blocker.
R-Amlodipine - inactive calcium channel
blocker.
- mainly responsible for peripheral edema.
• S-Amlodipine - effective at half the dose of racemate.
- Incidence of peripheral oedema is negligible.
39
NSAIDs
• Many are marketed as racemates.
• Only naproxen is available as a single enantiomer.
• Active form: S enantiomer
(inactive R-enantiomer is partly inverted to
active S form in vivo)
• Dexibuprofen –
‘S’ enantiomer - Inhibition of COX activity
Single enantiomer >> racemate
40
Some drugs are better as racemates
• Both enantiomers of a chiral drug 
therapeutic effects,
- single enantiomer may << racemic
form.
41
β- blockers –
• Most are marketed as racemates.
• Both R & S propranolol  ↓ formation of tri-
iodothyronine from thyroxine.
• R & S sotalol  β-blocking & antiarrhythmic
properties.
• Timolol is marketed as the active S-enantiomer
but both R & S-timolol reduce intraocular
pressure.
42
Labetolol
• Antihypertensive initially promoted as having
both α and β-adrenergic antagonist properties
• contains 2 asymmetric carbons - 4 optical
isomers.
• RR-labetalol: β-adrenoceptor antagonist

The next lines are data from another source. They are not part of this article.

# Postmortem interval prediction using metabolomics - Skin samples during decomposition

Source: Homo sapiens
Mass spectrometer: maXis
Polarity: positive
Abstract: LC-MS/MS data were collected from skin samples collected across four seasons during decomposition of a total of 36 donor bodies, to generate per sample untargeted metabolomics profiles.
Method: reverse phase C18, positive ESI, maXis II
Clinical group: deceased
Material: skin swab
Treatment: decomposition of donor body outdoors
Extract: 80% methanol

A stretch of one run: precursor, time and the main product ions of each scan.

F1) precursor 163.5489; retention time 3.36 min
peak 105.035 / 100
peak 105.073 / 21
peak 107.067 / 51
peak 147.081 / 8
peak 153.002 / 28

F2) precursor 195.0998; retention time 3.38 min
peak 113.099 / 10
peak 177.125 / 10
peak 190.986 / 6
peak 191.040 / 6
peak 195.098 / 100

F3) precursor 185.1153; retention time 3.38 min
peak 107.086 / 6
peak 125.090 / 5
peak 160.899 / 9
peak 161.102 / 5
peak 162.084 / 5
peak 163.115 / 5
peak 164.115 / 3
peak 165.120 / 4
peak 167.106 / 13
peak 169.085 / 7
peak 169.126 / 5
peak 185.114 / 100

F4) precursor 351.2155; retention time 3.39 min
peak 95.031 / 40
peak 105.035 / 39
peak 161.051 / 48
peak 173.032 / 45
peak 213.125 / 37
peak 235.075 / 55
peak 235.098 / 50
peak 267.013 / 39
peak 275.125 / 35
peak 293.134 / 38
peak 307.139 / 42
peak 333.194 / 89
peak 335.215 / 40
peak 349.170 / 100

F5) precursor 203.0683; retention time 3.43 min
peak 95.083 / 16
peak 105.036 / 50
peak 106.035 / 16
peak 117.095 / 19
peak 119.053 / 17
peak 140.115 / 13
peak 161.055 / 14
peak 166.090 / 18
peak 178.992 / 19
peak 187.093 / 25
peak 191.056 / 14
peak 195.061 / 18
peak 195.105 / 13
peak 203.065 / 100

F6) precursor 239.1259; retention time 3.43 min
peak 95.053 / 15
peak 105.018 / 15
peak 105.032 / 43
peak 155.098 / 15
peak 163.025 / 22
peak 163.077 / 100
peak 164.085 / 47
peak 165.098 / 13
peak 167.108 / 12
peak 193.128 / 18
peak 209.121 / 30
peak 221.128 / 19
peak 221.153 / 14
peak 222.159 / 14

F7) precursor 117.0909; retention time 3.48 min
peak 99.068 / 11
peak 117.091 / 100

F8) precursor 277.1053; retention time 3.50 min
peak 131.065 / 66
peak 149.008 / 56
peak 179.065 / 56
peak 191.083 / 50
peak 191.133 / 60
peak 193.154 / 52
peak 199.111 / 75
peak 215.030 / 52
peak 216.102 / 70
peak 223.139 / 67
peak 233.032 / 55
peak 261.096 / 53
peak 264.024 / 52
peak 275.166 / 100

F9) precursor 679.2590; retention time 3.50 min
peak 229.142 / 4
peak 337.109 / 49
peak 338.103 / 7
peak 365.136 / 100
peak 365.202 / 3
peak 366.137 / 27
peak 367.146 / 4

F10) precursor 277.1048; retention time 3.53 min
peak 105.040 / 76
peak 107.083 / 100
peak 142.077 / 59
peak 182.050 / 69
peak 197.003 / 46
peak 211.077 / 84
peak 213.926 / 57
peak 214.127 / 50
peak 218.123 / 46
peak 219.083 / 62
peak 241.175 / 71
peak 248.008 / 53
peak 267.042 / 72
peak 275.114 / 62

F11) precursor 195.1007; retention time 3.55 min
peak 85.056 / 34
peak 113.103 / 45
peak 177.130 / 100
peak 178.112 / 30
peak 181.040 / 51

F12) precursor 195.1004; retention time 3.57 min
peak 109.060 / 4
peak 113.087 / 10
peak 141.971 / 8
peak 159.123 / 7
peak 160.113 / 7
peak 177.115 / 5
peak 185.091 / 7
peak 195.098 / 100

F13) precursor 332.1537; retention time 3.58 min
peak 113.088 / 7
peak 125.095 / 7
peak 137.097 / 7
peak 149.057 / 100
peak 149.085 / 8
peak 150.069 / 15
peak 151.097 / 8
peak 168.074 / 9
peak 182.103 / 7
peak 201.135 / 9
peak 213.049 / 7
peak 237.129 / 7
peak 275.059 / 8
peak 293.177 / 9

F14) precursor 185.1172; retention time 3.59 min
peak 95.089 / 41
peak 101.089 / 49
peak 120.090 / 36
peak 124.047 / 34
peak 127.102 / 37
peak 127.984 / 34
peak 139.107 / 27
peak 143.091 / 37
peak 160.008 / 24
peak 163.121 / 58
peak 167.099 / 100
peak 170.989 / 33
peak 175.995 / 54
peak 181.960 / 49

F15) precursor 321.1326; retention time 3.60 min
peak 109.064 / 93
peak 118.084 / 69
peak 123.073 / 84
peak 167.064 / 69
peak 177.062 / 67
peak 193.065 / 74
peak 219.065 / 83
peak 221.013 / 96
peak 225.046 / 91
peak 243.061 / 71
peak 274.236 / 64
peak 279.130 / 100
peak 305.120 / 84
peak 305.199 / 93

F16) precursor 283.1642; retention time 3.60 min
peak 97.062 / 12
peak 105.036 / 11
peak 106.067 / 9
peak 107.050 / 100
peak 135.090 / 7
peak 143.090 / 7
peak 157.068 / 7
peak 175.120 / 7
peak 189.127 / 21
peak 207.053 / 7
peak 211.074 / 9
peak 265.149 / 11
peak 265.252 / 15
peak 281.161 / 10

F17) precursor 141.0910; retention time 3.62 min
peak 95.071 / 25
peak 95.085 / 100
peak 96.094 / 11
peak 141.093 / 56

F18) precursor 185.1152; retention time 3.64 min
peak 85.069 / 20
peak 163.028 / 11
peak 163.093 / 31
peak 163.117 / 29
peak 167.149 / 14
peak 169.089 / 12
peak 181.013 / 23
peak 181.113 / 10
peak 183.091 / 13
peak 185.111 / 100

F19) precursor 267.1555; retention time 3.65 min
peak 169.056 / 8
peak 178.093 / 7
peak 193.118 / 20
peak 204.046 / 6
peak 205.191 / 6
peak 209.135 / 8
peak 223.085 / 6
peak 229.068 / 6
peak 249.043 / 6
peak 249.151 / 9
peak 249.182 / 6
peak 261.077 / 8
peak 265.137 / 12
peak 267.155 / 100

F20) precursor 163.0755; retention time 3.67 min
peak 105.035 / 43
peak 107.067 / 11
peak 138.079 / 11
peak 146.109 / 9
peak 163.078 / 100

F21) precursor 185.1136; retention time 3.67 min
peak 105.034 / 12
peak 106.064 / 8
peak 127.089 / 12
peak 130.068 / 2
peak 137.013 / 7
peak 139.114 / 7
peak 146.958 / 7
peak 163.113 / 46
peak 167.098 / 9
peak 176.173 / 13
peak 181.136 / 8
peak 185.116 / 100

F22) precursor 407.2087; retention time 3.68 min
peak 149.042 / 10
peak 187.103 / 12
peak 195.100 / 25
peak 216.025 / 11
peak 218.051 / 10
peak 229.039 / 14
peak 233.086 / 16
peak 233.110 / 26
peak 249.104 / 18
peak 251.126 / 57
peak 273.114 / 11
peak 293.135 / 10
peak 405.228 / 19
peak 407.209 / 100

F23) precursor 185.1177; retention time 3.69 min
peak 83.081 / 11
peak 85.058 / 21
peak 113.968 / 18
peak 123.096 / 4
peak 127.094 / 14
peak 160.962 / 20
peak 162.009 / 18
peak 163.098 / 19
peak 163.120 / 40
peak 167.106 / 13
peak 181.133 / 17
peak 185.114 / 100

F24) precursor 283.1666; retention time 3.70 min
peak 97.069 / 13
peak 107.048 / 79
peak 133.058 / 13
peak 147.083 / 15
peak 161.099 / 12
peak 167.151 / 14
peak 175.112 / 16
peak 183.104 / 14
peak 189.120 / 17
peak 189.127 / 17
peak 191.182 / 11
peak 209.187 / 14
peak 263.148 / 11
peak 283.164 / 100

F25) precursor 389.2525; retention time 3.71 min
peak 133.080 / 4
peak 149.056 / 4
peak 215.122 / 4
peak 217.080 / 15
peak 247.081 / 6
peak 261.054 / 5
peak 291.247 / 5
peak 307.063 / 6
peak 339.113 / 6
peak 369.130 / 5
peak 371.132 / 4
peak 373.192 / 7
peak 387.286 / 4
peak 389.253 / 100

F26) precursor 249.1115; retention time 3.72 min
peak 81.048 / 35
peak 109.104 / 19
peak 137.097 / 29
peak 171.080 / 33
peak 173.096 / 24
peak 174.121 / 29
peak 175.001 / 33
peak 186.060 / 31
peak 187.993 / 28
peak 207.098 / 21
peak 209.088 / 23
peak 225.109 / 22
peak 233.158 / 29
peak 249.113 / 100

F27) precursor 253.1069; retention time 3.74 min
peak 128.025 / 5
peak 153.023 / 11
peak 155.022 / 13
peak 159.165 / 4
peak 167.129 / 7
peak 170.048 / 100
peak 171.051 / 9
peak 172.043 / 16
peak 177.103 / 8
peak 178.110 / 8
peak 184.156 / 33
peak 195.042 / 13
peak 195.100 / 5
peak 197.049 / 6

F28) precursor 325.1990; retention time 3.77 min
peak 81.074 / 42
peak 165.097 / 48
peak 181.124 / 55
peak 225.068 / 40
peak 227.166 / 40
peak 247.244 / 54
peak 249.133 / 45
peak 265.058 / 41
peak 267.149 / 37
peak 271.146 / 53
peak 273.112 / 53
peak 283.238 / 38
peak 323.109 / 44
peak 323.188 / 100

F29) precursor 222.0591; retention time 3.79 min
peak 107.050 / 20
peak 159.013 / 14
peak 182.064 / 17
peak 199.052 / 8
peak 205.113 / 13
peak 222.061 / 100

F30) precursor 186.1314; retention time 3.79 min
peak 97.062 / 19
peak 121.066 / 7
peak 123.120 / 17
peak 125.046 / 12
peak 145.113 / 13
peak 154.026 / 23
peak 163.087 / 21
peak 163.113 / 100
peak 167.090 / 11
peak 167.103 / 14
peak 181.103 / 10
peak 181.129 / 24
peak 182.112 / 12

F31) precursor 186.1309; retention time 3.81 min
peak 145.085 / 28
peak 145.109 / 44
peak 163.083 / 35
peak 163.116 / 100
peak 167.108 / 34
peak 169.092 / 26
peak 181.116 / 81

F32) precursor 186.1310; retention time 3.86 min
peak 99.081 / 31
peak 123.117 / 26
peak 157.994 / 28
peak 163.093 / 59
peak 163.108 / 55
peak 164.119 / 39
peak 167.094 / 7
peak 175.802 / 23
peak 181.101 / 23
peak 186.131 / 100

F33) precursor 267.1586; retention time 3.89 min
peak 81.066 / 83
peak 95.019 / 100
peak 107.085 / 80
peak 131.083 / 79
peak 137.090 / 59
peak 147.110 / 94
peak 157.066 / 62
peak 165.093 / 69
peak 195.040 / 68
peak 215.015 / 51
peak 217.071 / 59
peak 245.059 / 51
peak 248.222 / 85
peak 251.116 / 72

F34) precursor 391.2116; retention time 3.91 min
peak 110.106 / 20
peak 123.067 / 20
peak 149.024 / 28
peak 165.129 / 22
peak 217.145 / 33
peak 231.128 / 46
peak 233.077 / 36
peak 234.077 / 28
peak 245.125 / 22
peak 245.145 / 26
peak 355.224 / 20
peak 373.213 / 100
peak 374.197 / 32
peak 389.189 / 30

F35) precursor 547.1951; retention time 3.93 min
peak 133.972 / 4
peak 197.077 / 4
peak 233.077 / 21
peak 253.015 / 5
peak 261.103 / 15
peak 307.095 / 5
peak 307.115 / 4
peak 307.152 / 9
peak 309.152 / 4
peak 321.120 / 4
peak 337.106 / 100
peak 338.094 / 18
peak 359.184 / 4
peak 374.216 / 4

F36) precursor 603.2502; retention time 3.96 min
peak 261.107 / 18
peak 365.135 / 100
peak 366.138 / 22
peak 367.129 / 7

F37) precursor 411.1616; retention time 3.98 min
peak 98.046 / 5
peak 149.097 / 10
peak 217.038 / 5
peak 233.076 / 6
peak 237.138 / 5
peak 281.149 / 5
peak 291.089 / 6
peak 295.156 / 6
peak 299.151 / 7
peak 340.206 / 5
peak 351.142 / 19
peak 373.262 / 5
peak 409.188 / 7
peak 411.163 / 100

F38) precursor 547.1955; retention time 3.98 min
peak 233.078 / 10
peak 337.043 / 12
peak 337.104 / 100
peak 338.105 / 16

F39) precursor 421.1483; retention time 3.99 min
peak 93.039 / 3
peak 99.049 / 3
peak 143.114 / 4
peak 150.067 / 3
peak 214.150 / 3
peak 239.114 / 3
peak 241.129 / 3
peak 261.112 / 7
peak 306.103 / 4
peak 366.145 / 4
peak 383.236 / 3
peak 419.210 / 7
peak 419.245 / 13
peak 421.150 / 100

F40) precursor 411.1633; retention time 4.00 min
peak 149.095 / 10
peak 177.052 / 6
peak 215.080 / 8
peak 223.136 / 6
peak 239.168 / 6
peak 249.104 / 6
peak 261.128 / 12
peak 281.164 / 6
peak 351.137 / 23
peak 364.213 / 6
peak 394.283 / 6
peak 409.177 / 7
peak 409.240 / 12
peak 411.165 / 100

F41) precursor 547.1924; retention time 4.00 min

properties
SR-labetalol: α-adrenoceptor antagonist.
others - essentially inactive.
43
RR- labetolol SR-labetolol
• Dilevalol ( R,R-isomer ) – abnormal LFTs
- withdrawn.
44
CONCLUSION
• Stereoisomerism opened new avenues in the
field of clinical pharmacology.
•Each enantiomer - has its own pharmacologic
profile
• A single-enantiomer formulation of a drug
may possess different properties than the
racemic formulation.
45
• Increasing availability of single-enantiomer
drugs - safer, better-tolerated, & more
efficacious
• Many existing racemates now replaced by single
enantiomers.
• Information from clinical trials & clinical
experience should be used to decide which
formulation is most appropriate.
46
REFERENCES
1. Pharmacology for pharmacy students – Dr. Padmaja Udaykumar
2. Chhabra N, Aseri ML, Padmanabhan D. A review of drug isomerism
and its significance. Int J Appl Basic Med Res. 2013;3(1):16-8
3. McConathy J, Owens MJ. Stereochemistry in Drug Action. Prim
Care Companion J Clin Psychiatry. 2003;5(2):70-73.